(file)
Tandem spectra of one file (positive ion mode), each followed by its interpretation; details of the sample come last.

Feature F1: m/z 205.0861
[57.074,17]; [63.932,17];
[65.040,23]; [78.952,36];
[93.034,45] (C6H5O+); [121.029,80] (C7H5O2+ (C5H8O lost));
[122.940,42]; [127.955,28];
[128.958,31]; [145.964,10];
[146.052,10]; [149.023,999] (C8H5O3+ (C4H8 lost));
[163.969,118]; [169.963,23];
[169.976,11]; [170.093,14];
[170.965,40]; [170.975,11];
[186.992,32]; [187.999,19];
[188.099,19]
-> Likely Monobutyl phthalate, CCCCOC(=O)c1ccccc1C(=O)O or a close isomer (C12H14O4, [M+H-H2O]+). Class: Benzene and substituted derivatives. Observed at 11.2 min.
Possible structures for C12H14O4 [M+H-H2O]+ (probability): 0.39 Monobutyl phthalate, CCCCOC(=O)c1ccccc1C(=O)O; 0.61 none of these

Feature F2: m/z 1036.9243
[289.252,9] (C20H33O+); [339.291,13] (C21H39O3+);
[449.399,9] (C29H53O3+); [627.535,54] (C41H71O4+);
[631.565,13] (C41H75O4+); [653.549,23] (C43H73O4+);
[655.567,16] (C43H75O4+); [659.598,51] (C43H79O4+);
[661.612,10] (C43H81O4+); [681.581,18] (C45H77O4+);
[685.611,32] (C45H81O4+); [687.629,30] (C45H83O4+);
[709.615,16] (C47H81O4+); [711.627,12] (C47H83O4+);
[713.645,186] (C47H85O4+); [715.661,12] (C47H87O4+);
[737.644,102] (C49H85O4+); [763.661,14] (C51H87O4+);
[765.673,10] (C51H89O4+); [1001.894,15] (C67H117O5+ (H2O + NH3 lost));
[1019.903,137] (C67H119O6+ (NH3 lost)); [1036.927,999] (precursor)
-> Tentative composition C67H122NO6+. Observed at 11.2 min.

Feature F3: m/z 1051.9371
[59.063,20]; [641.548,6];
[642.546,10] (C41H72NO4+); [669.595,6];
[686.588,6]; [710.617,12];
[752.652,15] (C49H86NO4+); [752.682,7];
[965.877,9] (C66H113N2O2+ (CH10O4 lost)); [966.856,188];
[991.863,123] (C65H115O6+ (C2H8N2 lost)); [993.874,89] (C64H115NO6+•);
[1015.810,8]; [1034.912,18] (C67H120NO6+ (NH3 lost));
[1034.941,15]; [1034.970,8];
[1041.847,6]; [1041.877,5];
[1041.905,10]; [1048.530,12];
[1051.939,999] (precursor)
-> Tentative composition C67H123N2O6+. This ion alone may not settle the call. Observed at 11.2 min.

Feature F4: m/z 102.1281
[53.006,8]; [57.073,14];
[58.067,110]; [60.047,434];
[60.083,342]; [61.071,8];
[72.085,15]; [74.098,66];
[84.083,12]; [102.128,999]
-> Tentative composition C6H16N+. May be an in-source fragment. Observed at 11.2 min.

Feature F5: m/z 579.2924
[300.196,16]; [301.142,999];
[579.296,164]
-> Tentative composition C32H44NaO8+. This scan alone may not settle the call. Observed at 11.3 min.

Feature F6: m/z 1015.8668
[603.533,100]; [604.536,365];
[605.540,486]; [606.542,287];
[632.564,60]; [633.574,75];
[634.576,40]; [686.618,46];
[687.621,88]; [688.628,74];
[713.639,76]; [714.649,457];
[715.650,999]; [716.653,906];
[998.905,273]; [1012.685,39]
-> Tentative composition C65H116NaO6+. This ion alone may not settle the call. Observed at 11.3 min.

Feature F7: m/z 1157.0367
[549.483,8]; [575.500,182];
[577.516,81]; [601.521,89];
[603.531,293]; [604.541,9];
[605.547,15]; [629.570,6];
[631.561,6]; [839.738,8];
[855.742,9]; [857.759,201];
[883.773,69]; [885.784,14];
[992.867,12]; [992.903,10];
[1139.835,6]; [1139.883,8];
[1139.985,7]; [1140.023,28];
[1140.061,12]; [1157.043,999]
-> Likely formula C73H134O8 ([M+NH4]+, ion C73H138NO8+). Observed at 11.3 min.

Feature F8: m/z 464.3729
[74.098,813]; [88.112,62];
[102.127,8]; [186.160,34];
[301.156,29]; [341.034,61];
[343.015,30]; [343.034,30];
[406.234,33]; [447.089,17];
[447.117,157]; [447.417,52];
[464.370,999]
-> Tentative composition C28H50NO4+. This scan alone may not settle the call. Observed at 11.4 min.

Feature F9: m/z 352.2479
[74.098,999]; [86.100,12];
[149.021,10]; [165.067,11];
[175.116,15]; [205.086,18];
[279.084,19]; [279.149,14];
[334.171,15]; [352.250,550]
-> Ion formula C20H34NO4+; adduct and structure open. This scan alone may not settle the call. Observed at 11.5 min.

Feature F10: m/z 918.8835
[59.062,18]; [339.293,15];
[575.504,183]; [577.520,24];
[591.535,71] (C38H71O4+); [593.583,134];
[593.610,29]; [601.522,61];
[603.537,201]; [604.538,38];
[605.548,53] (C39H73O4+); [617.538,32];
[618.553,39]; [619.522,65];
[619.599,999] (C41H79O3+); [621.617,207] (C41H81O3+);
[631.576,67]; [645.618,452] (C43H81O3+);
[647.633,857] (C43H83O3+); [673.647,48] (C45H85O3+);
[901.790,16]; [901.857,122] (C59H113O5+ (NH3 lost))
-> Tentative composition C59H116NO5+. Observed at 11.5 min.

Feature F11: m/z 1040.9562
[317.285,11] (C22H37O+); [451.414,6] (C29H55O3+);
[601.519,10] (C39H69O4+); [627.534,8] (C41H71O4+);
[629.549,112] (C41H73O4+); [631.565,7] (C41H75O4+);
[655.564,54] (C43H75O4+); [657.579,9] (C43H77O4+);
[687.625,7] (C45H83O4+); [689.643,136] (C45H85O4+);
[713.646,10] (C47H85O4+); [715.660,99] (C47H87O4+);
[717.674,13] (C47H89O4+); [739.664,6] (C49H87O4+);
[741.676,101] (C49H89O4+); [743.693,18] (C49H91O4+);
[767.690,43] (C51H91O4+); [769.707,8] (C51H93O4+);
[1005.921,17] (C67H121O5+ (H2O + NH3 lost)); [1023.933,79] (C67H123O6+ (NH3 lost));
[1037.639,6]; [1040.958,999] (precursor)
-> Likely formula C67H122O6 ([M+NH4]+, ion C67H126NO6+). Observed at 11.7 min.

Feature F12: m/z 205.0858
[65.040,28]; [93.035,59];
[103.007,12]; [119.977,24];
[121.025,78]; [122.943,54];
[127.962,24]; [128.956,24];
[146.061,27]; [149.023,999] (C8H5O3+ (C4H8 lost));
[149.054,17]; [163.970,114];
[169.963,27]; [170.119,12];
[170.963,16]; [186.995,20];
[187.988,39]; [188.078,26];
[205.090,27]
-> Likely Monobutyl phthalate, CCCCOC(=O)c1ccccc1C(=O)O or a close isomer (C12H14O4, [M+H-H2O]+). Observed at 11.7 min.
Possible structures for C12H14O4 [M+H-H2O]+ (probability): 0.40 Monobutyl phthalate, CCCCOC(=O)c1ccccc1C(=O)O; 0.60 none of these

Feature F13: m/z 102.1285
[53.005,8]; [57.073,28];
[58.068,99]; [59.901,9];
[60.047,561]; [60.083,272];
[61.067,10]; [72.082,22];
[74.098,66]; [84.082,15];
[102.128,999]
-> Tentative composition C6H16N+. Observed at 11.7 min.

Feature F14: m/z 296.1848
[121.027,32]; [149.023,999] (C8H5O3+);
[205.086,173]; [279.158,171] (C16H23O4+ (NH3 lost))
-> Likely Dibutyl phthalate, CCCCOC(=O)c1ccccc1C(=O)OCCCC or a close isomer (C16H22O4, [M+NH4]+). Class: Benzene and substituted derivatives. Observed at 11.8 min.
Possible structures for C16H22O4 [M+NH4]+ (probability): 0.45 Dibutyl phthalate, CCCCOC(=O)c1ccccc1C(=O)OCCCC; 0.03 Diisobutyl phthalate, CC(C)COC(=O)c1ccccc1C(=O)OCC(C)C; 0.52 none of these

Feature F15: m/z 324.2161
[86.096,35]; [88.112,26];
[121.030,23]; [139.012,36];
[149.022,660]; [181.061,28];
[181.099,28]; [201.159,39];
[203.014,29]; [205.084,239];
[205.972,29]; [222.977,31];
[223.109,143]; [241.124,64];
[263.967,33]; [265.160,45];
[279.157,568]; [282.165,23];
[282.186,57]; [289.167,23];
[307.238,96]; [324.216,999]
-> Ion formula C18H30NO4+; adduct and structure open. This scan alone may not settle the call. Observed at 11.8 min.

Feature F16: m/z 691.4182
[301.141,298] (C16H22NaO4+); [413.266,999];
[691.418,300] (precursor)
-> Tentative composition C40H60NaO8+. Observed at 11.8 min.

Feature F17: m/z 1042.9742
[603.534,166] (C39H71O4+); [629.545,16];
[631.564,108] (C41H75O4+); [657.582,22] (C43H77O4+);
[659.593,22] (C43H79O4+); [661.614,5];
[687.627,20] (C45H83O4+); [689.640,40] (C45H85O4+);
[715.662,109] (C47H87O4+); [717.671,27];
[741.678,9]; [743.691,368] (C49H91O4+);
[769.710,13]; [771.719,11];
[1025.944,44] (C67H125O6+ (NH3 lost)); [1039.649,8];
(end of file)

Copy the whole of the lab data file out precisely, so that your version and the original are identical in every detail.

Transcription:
Tandem spectra of one file (positive ion mode), each followed by its interpretation; details of the sample come last.

Feature F1: m/z 205.0861
[57.074,17]; [63.932,17];
[65.040,23]; [78.952,36];
[93.034,45] (C6H5O+); [121.029,80] (C7H5O2+ (C5H8O lost));
[122.940,42]; [127.955,28];
[128.958,31]; [145.964,10];
[146.052,10]; [149.023,999] (C8H5O3+ (C4H8 lost));
[163.969,118]; [169.963,23];
[169.976,11]; [170.093,14];
[170.965,40]; [170.975,11];
[186.992,32]; [187.999,19];
[188.099,19]
-> Likely Monobutyl phthalate, CCCCOC(=O)c1ccccc1C(=O)O or a close isomer (C12H14O4, [M+H-H2O]+). Class: Benzene and substituted derivatives. Observed at 11.2 min.
Possible structures for C12H14O4 [M+H-H2O]+ (probability): 0.39 Monobutyl phthalate, CCCCOC(=O)c1ccccc1C(=O)O; 0.61 none of these

Feature F2: m/z 1036.9243
[289.252,9] (C20H33O+); [339.291,13] (C21H39O3+);
[449.399,9] (C29H53O3+); [627.535,54] (C41H71O4+);
[631.565,13] (C41H75O4+); [653.549,23] (C43H73O4+);
[655.567,16] (C43H75O4+); [659.598,51] (C43H79O4+);
[661.612,10] (C43H81O4+); [681.581,18] (C45H77O4+);
[685.611,32] (C45H81O4+); [687.629,30] (C45H83O4+);
[709.615,16] (C47H81O4+); [711.627,12] (C47H83O4+);
[713.645,186] (C47H85O4+); [715.661,12] (C47H87O4+);
[737.644,102] (C49H85O4+); [763.661,14] (C51H87O4+);
[765.673,10] (C51H89O4+); [1001.894,15] (C67H117O5+ (H2O + NH3 lost));
[1019.903,137] (C67H119O6+ (NH3 lost)); [1036.927,999] (precursor)
-> Tentative composition C67H122NO6+. Observed at 11.2 min.

Feature F3: m/z 1051.9371
[59.063,20]; [641.548,6];
[642.546,10] (C41H72NO4+); [669.595,6];
[686.588,6]; [710.617,12];
[752.652,15] (C49H86NO4+); [752.682,7];
[965.877,9] (C66H113N2O2+ (CH10O4 lost)); [966.856,188];
[991.863,123] (C65H115O6+ (C2H8N2 lost)); [993.874,89] (C64H115NO6+•);
[1015.810,8]; [1034.912,18] (C67H120NO6+ (NH3 lost));
[1034.941,15]; [1034.970,8];
[1041.847,6]; [1041.877,5];
[1041.905,10]; [1048.530,12];
[1051.939,999] (precursor)
-> Tentative composition C67H123N2O6+. This ion alone may not settle the call. Observed at 11.2 min.

Feature F4: m/z 102.1281
[53.006,8]; [57.073,14];
[58.067,110]; [60.047,434];
[60.083,342]; [61.071,8];
[72.085,15]; [74.098,66];
[84.083,12]; [102.128,999]
-> Tentative composition C6H16N+. May be an in-source fragment. Observed at 11.2 min.

Feature F5: m/z 579.2924
[300.196,16]; [301.142,999];
[579.296,164]
-> Tentative composition C32H44NaO8+. This scan alone may not settle the call. Observed at 11.3 min.

Feature F6: m/z 1015.8668
[603.533,100]; [604.536,365];
[605.540,486]; [606.542,287];
[632.564,60]; [633.574,75];
[634.576,40]; [686.618,46];
[687.621,88]; [688.628,74];
[713.639,76]; [714.649,457];
[715.650,999]; [716.653,906];
[998.905,273]; [1012.685,39]
-> Tentative composition C65H116NaO6+. This ion alone may not settle the call. Observed at 11.3 min.

Feature F7: m/z 1157.0367
[549.483,8]; [575.500,182];
[577.516,81]; [601.521,89];
[603.531,293]; [604.541,9];
[605.547,15]; [629.570,6];
[631.561,6]; [839.738,8];
[855.742,9]; [857.759,201];
[883.773,69]; [885.784,14];
[992.867,12]; [992.903,10];
[1139.835,6]; [1139.883,8];
[1139.985,7]; [1140.023,28];
[1140.061,12]; [1157.043,999]
-> Likely formula C73H134O8 ([M+NH4]+, ion C73H138NO8+). Observed at 11.3 min.

Feature F8: m/z 464.3729
[74.098,813]; [88.112,62];
[102.127,8]; [186.160,34];
[301.156,29]; [341.034,61];
[343.015,30]; [343.034,30];
[406.234,33]; [447.089,17];
[447.117,157]; [447.417,52];
[464.370,999]
-> Tentative composition C28H50NO4+. This scan alone may not settle the call. Observed at 11.4 min.

Feature F9: m/z 352.2479
[74.098,999]; [86.100,12];
[149.021,10]; [165.067,11];
[175.116,15]; [205.086,18];
[279.084,19]; [279.149,14];
[334.171,15]; [352.250,550]
-> Ion formula C20H34NO4+; adduct and structure open. This scan alone may not settle the call. Observed at 11.5 min.

Feature F10: m/z 918.8835
[59.062,18]; [339.293,15];
[575.504,183]; [577.520,24];
[591.535,71] (C38H71O4+); [593.583,134];
[593.610,29]; [601.522,61];
[603.537,201]; [604.538,38];
[605.548,53] (C39H73O4+); [617.538,32];
[618.553,39]; [619.522,65];
[619.599,999] (C41H79O3+); [621.617,207] (C41H81O3+);
[631.576,67]; [645.618,452] (C43H81O3+);
[647.633,857] (C43H83O3+); [673.647,48] (C45H85O3+);
[901.790,16]; [901.857,122] (C59H113O5+ (NH3 lost))
-> Tentative composition C59H116NO5+. Observed at 11.5 min.

Feature F11: m/z 1040.9562
[317.285,11] (C22H37O+); [451.414,6] (C29H55O3+);
[601.519,10] (C39H69O4+); [627.534,8] (C41H71O4+);
[629.549,112] (C41H73O4+); [631.565,7] (C41H75O4+);
[655.564,54] (C43H75O4+); [657.579,9] (C43H77O4+);
[687.625,7] (C45H83O4+); [689.643,136] (C45H85O4+);
[713.646,10] (C47H85O4+); [715.660,99] (C47H87O4+);
[717.674,13] (C47H89O4+); [739.664,6] (C49H87O4+);
[741.676,101] (C49H89O4+); [743.693,18] (C49H91O4+);
[767.690,43] (C51H91O4+); [769.707,8] (C51H93O4+);
[1005.921,17] (C67H121O5+ (H2O + NH3 lost)); [1023.933,79] (C67H123O6+ (NH3 lost));
[1037.639,6]; [1040.958,999] (precursor)
-> Likely formula C67H122O6 ([M+NH4]+, ion C67H126NO6+). Observed at 11.7 min.

Feature F12: m/z 205.0858
[65.040,28]; [93.035,59];
[103.007,12]; [119.977,24];
[121.025,78]; [122.943,54];
[127.962,24]; [128.956,24];
[146.061,27]; [149.023,999] (C8H5O3+ (C4H8 lost));
[149.054,17]; [163.970,114];
[169.963,27]; [170.119,12];
[170.963,16]; [186.995,20];
[187.988,39]; [188.078,26];
[205.090,27]
-> Likely Monobutyl phthalate, CCCCOC(=O)c1ccccc1C(=O)O or a close isomer (C12H14O4, [M+H-H2O]+). Observed at 11.7 min.
Possible structures for C12H14O4 [M+H-H2O]+ (probability): 0.40 Monobutyl phthalate, CCCCOC(=O)c1ccccc1C(=O)O; 0.60 none of these

Feature F13: m/z 102.1285
[53.005,8]; [57.073,28];
[58.068,99]; [59.901,9];
[60.047,561]; [60.083,272];
[61.067,10]; [72.082,22];
[74.098,66]; [84.082,15];
[102.128,999]
-> Tentative composition C6H16N+. Observed at 11.7 min.

Feature F14: m/z 296.1848
[121.027,32]; [149.023,999] (C8H5O3+);
[205.086,173]; [279.158,171] (C16H23O4+ (NH3 lost))
-> Likely Dibutyl phthalate, CCCCOC(=O)c1ccccc1C(=O)OCCCC or a close isomer (C16H22O4, [M+NH4]+). Class: Benzene and substituted derivatives. Observed at 11.8 min.
Possible structures for C16H22O4 [M+NH4]+ (probability): 0.45 Dibutyl phthalate, CCCCOC(=O)c1ccccc1C(=O)OCCCC; 0.03 Diisobutyl phthalate, CC(C)COC(=O)c1ccccc1C(=O)OCC(C)C; 0.52 none of these

Feature F15: m/z 324.2161
[86.096,35]; [88.112,26];
[121.030,23]; [139.012,36];
[149.022,660]; [181.061,28];
[181.099,28]; [201.159,39];
[203.014,29]; [205.084,239];
[205.972,29]; [222.977,31];
[223.109,143]; [241.124,64];
[263.967,33]; [265.160,45];
[279.157,568]; [282.165,23];
[282.186,57]; [289.167,23];
[307.238,96]; [324.216,999]
-> Ion formula C18H30NO4+; adduct and structure open. This scan alone may not settle the call. Observed at 11.8 min.

Feature F16: m/z 691.4182
[301.141,298] (C16H22NaO4+); [413.266,999];
[691.418,300] (precursor)
-> Tentative composition C40H60NaO8+. Observed at 11.8 min.

Feature F17: m/z 1042.9742
[603.534,166] (C39H71O4+); [629.545,16];
[631.564,108] (C41H75O4+); [657.582,22] (C43H77O4+);
[659.593,22] (C43H79O4+); [661.614,5];
[687.627,20] (C45H83O4+); [689.640,40] (C45H85O4+);
[715.662,109] (C47H87O4+); [717.671,27];
[741.678,9]; [743.691,368] (C49H91O4+);
[769.710,13]; [771.719,11];
[1025.944,44] (C67H125O6+ (NH3 lost)); [1039.649,8];